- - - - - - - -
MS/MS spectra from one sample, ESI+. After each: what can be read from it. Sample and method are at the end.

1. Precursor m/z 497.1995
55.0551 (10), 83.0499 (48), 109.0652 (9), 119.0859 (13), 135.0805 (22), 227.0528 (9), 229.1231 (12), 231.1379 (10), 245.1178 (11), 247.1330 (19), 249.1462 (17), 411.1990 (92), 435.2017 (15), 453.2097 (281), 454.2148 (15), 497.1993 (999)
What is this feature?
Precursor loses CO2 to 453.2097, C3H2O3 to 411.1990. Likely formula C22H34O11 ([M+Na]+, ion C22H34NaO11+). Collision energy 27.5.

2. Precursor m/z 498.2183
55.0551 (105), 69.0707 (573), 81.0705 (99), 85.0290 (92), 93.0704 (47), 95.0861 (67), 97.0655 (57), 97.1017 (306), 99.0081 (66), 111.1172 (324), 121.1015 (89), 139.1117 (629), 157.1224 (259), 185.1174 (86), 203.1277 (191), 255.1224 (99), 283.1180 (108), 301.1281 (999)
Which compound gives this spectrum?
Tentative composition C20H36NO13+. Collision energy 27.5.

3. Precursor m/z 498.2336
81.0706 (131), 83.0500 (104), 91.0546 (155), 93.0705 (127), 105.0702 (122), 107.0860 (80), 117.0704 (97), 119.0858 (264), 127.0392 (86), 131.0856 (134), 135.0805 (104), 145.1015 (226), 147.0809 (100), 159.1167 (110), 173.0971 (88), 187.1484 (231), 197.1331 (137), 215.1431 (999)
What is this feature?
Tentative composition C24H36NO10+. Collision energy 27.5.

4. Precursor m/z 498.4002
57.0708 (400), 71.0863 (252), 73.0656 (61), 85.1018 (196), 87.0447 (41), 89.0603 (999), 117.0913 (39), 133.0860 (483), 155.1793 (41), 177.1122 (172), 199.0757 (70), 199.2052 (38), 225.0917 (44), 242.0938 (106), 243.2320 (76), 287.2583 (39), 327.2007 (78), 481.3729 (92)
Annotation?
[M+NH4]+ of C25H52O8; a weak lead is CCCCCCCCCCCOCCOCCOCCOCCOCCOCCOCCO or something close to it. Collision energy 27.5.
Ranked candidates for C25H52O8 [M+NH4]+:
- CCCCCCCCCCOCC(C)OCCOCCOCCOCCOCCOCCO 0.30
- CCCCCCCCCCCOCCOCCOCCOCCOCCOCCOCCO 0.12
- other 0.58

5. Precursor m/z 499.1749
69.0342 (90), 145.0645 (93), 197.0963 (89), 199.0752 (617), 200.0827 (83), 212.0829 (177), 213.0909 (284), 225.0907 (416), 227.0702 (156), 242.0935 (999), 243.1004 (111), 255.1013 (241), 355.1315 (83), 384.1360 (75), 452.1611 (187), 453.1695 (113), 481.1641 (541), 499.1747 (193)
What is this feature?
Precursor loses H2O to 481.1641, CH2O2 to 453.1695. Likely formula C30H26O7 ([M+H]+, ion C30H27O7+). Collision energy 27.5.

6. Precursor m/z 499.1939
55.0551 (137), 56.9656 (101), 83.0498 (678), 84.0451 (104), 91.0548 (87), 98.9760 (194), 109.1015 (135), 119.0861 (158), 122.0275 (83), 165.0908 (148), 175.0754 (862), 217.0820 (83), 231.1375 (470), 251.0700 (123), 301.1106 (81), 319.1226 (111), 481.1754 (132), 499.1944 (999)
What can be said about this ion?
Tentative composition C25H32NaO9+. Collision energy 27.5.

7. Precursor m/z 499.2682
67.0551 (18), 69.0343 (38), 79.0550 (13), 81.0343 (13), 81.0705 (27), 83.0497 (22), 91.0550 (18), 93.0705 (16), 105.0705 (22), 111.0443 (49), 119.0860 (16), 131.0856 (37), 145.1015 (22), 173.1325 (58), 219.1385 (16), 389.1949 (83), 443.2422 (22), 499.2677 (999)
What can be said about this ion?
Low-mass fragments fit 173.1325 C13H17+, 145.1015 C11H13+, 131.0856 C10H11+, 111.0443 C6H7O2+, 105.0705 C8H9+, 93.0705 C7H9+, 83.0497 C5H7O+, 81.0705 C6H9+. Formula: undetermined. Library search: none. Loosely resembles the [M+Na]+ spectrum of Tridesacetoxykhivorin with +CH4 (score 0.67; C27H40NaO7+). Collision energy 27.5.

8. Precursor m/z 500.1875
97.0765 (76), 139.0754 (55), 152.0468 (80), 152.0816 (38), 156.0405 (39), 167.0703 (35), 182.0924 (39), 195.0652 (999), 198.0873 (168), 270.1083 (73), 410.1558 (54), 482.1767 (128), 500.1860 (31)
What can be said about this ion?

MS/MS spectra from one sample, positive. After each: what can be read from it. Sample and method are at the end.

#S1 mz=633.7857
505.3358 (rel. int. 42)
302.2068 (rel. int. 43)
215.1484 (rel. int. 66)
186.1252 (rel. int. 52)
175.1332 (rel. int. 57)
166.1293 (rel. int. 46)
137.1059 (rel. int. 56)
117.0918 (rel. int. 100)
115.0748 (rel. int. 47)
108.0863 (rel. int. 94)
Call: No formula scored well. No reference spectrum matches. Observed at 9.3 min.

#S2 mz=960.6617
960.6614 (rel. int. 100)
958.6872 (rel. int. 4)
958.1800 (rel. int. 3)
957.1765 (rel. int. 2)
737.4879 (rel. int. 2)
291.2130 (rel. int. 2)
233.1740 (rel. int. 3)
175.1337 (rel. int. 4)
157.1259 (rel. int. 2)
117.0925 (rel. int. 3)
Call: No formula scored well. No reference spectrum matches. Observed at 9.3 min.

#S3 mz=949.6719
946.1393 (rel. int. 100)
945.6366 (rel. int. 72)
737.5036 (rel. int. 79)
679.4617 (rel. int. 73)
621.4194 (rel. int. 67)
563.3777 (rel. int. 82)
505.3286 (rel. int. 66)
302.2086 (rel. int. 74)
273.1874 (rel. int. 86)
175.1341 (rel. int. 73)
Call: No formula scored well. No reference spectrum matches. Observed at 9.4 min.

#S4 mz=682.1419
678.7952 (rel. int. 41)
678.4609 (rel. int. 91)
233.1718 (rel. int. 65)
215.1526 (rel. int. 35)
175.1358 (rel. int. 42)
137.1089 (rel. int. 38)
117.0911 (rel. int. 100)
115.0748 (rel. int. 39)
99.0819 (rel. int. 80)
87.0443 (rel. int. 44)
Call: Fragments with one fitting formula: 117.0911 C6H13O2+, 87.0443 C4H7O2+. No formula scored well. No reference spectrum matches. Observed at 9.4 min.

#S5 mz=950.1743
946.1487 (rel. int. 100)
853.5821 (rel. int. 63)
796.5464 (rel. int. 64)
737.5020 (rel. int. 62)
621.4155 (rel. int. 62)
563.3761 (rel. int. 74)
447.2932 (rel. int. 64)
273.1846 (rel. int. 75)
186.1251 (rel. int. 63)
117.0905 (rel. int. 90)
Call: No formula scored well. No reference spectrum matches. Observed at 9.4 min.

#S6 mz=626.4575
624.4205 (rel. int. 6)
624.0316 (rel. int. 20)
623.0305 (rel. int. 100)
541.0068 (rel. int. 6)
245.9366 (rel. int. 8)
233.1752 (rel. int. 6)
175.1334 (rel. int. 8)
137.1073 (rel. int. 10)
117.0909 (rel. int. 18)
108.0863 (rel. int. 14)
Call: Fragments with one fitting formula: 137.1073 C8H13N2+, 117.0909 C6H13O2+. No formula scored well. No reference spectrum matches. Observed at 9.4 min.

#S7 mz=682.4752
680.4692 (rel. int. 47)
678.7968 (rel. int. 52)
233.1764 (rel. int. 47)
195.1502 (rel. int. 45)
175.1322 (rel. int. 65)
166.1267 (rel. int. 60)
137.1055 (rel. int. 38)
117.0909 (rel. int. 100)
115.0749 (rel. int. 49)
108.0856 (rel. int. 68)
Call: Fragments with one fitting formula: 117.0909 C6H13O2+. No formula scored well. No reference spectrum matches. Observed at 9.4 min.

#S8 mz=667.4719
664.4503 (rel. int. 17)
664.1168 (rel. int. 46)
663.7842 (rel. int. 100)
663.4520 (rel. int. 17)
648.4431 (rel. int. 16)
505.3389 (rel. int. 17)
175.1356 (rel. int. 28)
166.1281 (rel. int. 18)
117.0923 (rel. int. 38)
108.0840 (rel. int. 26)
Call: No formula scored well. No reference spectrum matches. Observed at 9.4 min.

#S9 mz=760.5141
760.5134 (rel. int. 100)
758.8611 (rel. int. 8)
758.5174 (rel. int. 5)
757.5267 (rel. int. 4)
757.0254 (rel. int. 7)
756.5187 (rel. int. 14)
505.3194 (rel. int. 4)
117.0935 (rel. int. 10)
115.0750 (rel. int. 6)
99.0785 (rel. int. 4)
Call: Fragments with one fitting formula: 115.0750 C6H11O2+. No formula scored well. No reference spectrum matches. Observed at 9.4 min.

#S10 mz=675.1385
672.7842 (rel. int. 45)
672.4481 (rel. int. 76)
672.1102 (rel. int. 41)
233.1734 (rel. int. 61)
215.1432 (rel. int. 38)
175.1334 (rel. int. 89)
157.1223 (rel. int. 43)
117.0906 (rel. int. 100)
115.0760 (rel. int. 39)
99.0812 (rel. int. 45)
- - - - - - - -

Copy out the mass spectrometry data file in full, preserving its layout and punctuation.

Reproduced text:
MS/MS spectra from one sample, ESI+. After each: what can be read from it. Sample and method are at the end.

1. Precursor m/z 497.1995
55.0551 (10), 83.0499 (48), 109.0652 (9), 119.0859 (13), 135.0805 (22), 227.0528 (9), 229.1231 (12), 231.1379 (10), 245.1178 (11), 247.1330 (19), 249.1462 (17), 411.1990 (92), 435.2017 (15), 453.2097 (281), 454.2148 (15), 497.1993 (999)
What is this feature?
Precursor loses CO2 to 453.2097, C3H2O3 to 411.1990. Likely formula C22H34O11 ([M+Na]+, ion C22H34NaO11+). Collision energy 27.5.

2. Precursor m/z 498.2183
55.0551 (105), 69.0707 (573), 81.0705 (99), 85.0290 (92), 93.0704 (47), 95.0861 (67), 97.0655 (57), 97.1017 (306), 99.0081 (66), 111.1172 (324), 121.1015 (89), 139.1117 (629), 157.1224 (259), 185.1174 (86), 203.1277 (191), 255.1224 (99), 283.1180 (108), 301.1281 (999)
Which compound gives this spectrum?
Tentative composition C20H36NO13+. Collision energy 27.5.

3. Precursor m/z 498.2336
81.0706 (131), 83.0500 (104), 91.0546 (155), 93.0705 (127), 105.0702 (122), 107.0860 (80), 117.0704 (97), 119.0858 (264), 127.0392 (86), 131.0856 (134), 135.0805 (104), 145.1015 (226), 147.0809 (100), 159.1167 (110), 173.0971 (88), 187.1484 (231), 197.1331 (137), 215.1431 (999)
What is this feature?
Tentative composition C24H36NO10+. Collision energy 27.5.

4. Precursor m/z 498.4002
57.0708 (400), 71.0863 (252), 73.0656 (61), 85.1018 (196), 87.0447 (41), 89.0603 (999), 117.0913 (39), 133.0860 (483), 155.1793 (41), 177.1122 (172), 199.0757 (70), 199.2052 (38), 225.0917 (44), 242.0938 (106), 243.2320 (76), 287.2583 (39), 327.2007 (78), 481.3729 (92)
Annotation?
[M+NH4]+ of C25H52O8; a weak lead is CCCCCCCCCCCOCCOCCOCCOCCOCCOCCOCCO or something close to it. Collision energy 27.5.
Ranked candidates for C25H52O8 [M+NH4]+:
- CCCCCCCCCCOCC(C)OCCOCCOCCOCCOCCOCCO 0.30
- CCCCCCCCCCCOCCOCCOCCOCCOCCOCCOCCO 0.12
- other 0.58

5. Precursor m/z 499.1749
69.0342 (90), 145.0645 (93), 197.0963 (89), 199.0752 (617), 200.0827 (83), 212.0829 (177), 213.0909 (284), 225.0907 (416), 227.0702 (156), 242.0935 (999), 243.1004 (111), 255.1013 (241), 355.1315 (83), 384.1360 (75), 452.1611 (187), 453.1695 (113), 481.1641 (541), 499.1747 (193)
What is this feature?
Precursor loses H2O to 481.1641, CH2O2 to 453.1695. Likely formula C30H26O7 ([M+H]+, ion C30H27O7+). Collision energy 27.5.

6. Precursor m/z 499.1939
55.0551 (137), 56.9656 (101), 83.0498 (678), 84.0451 (104), 91.0548 (87), 98.9760 (194), 109.1015 (135), 119.0861 (158), 122.0275 (83), 165.0908 (148), 175.0754 (862), 217.0820 (83), 231.1375 (470), 251.0700 (123), 301.1106 (81), 319.1226 (111), 481.1754 (132), 499.1944 (999)
What can be said about this ion?
Tentative composition C25H32NaO9+. Collision energy 27.5.

7. Precursor m/z 499.2682
67.0551 (18), 69.0343 (38), 79.0550 (13), 81.0343 (13), 81.0705 (27), 83.0497 (22), 91.0550 (18), 93.0705 (16), 105.0705 (22), 111.0443 (49), 119.0860 (16), 131.0856 (37), 145.1015 (22), 173.1325 (58), 219.1385 (16), 389.1949 (83), 443.2422 (22), 499.2677 (999)
What can be said about this ion?
Low-mass fragments fit 173.1325 C13H17+, 145.1015 C11H13+, 131.0856 C10H11+, 111.0443 C6H7O2+, 105.0705 C8H9+, 93.0705 C7H9+, 83.0497 C5H7O+, 81.0705 C6H9+. Formula: undetermined. Library search: none. Loosely resembles the [M+Na]+ spectrum of Tridesacetoxykhivorin with +CH4 (score 0.67; C27H40NaO7+). Collision energy 27.5.

8. Precursor m/z 500.1875
97.0765 (76), 139.0754 (55), 152.0468 (80), 152.0816 (38), 156.0405 (39), 167.0703 (35), 182.0924 (39), 195.0652 (999), 198.0873 (168), 270.1083 (73), 410.1558 (54), 482.1767 (128), 500.1860 (31)
What can be said about this ion?

MS/MS spectra from one sample, positive. After each: what can be read from it. Sample and method are at the end.

#S1 mz=633.7857
505.3358 (rel. int. 42)
302.2068 (rel. int. 43)
215.1484 (rel. int. 66)
186.1252 (rel. int. 52)
175.1332 (rel. int. 57)
166.1293 (rel. int. 46)
137.1059 (rel. int. 56)
117.0918 (rel. int. 100)
115.0748 (rel. int. 47)
108.0863 (rel. int. 94)
Call: No formula scored well. No reference spectrum matches. Observed at 9.3 min.

#S2 mz=960.6617
960.6614 (rel. int. 100)
958.6872 (rel. int. 4)
958.1800 (rel. int. 3)
957.1765 (rel. int. 2)
737.4879 (rel. int. 2)
291.2130 (rel. int. 2)
233.1740 (rel. int. 3)
175.1337 (rel. int. 4)
157.1259 (rel. int. 2)
117.0925 (rel. int. 3)
Call: No formula scored well. No reference spectrum matches. Observed at 9.3 min.

#S3 mz=949.6719
946.1393 (rel. int. 100)
945.6366 (rel. int. 72)
737.5036 (rel. int. 79)
679.4617 (rel. int. 73)
621.4194 (rel. int. 67)
563.3777 (rel. int. 82)
505.3286 (rel. int. 66)
302.2086 (rel. int. 74)
273.1874 (rel. int. 86)
175.1341 (rel. int. 73)
Call: No formula scored well. No reference spectrum matches. Observed at 9.4 min.

#S4 mz=682.1419
678.7952 (rel. int. 41)
678.4609 (rel. int. 91)
233.1718 (rel. int. 65)
215.1526 (rel. int. 35)
175.1358 (rel. int. 42)
137.1089 (rel. int. 38)
117.0911 (rel. int. 100)
115.0748 (rel. int. 39)
99.0819 (rel. int. 80)
87.0443 (rel. int. 44)
Call: Fragments with one fitting formula: 117.0911 C6H13O2+, 87.0443 C4H7O2+. No formula scored well. No reference spectrum matches. Observed at 9.4 min.

#S5 mz=950.1743
946.1487 (rel. int. 100)
853.5821 (rel. int. 63)
796.5464 (rel. int. 64)
737.5020 (rel. int. 62)
621.4155 (rel. int. 62)
563.3761 (rel. int. 74)
447.2932 (rel. int. 64)
273.1846 (rel. int. 75)
186.1251 (rel. int. 63)
117.0905 (rel. int. 90)
Call: No formula scored well. No reference spectrum matches. Observed at 9.4 min.

#S6 mz=626.4575
624.4205 (rel. int. 6)
624.0316 (rel. int. 20)
623.0305 (rel. int. 100)
541.0068 (rel. int. 6)
245.9366 (rel. int. 8)
233.1752 (rel. int. 6)
175.1334 (rel. int. 8)
137.1073 (rel. int. 10)
117.0909 (rel. int. 18)
108.0863 (rel. int. 14)
Call: Fragments with one fitting formula: 137.1073 C8H13N2+, 117.0909 C6H13O2+. No formula scored well. No reference spectrum matches. Observed at 9.4 min.

#S7 mz=682.4752
680.4692 (rel. int. 47)
678.7968 (rel. int. 52)
233.1764 (rel. int. 47)
195.1502 (rel. int. 45)
175.1322 (rel. int. 65)
166.1267 (rel. int. 60)
137.1055 (rel. int. 38)
117.0909 (rel. int. 100)
115.0749 (rel. int. 49)
108.0856 (rel. int. 68)
Call: Fragments with one fitting formula: 117.0909 C6H13O2+. No formula scored well. No reference spectrum matches. Observed at 9.4 min.

#S8 mz=667.4719
664.4503 (rel. int. 17)
664.1168 (rel. int. 46)
663.7842 (rel. int. 100)
663.4520 (rel. int. 17)
648.4431 (rel. int. 16)
505.3389 (rel. int. 17)
175.1356 (rel. int. 28)
166.1281 (rel. int. 18)
117.0923 (rel. int. 38)
108.0840 (rel. int. 26)
Call: No formula scored well. No reference spectrum matches. Observed at 9.4 min.

#S9 mz=760.5141
760.5134 (rel. int. 100)
758.8611 (rel. int. 8)
758.5174 (rel. int. 5)
757.5267 (rel. int. 4)
757.0254 (rel. int. 7)
756.5187 (rel. int. 14)
505.3194 (rel. int. 4)
117.0935 (rel. int. 10)
115.0750 (rel. int. 6)
99.0785 (rel. int. 4)
Call: Fragments with one fitting formula: 115.0750 C6H11O2+. No formula scored well. No reference spectrum matches. Observed at 9.4 min.

#S10 mz=675.1385
672.7842 (rel. int. 45)
672.4481 (rel. int. 76)
672.1102 (rel. int. 41)
233.1734 (rel. int. 61)
215.1432 (rel. int. 38)
175.1334 (rel. int. 89)
157.1223 (rel. int. 43)
117.0906 (rel. int. 100)
115.0760 (rel. int. 39)
99.0812 (rel. int. 45)